Science and Invention
How long have trains been in use?
Trains date as far back as the sixteenth century when crude railroads operated in the underground coal and iron ore mines of Europe. These systems consisted of two wooden rails that extended into the mines and across the mine floors. Wheeled wagons were pulled along the rails by men or by horses. Early in the eighteenth century, mining companies expanded on this rail system, bringing it above ground to transport the coal and iron ore. Workers found that they could cover the wooden rails with iron so they wouldn’t wear out as quickly. Before long, rails were made entirely of iron.
Meanwhile, the steam engine had been developed. An engineer in the mines of Cornwall, England, Richard Trevithick (1771–1833), constructed a working model of a locomotive engine in 1797. Three years later, he built the first high-pressure steam engine. He made quick progress from there, building a road carriage, which on Christmas Eve 1801 became the first vehicle to convey passengers by steam. Two years later, the inventor had built the world’s first steam railway locomotive.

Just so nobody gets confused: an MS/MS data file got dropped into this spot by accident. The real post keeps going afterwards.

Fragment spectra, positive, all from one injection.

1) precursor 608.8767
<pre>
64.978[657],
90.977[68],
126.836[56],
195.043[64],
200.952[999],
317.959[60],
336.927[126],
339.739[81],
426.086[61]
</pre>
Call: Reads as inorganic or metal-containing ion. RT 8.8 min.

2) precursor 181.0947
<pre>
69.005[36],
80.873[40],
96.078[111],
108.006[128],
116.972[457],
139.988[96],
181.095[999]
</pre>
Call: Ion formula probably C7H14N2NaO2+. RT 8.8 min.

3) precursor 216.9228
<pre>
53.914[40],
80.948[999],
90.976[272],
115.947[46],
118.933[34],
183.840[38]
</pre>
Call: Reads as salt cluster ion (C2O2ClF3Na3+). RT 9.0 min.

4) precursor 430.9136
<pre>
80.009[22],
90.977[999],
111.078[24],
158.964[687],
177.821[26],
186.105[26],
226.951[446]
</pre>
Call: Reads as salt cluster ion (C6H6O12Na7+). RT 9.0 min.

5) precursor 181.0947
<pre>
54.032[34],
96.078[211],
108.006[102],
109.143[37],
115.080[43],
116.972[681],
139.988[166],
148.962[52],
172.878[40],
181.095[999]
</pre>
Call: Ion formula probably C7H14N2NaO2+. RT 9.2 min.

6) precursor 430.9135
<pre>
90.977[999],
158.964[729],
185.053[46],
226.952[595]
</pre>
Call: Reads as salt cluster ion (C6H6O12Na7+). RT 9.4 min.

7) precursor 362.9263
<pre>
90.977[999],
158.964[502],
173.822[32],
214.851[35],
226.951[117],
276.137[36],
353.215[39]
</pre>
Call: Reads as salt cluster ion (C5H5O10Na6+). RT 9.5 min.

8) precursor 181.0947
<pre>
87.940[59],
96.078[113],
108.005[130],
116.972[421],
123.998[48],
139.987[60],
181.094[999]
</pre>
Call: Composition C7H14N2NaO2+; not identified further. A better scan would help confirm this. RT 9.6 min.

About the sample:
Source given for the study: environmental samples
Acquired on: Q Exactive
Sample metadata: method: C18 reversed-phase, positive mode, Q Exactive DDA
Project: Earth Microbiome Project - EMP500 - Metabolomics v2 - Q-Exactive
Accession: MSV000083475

In 1825 progress in rail transportation was made by another English inventor, George Stephenson (1781–1848), who, after patenting his own locomotive engine (1815), finished construction on the world’s first public railroad. The train ran a distance of about 20 miles, conveying passengers from Stockton to Darlington, England. In 1830 Stephenson completed a line between Liverpool and Manchester. Rail travel caught on quickly—and remains an efficient means of transport today, with commuters around the world relying on trains to get them to work each day.
While Stephenson went on to build more railways, and build a family business in the process, Trevithick did not fare nearly as well: Though he later found other uses for the high-pressure steam engine (including rock boring, dredging, and agriculture), he died penniless.
When did rail service in the United States reach from coast to coast?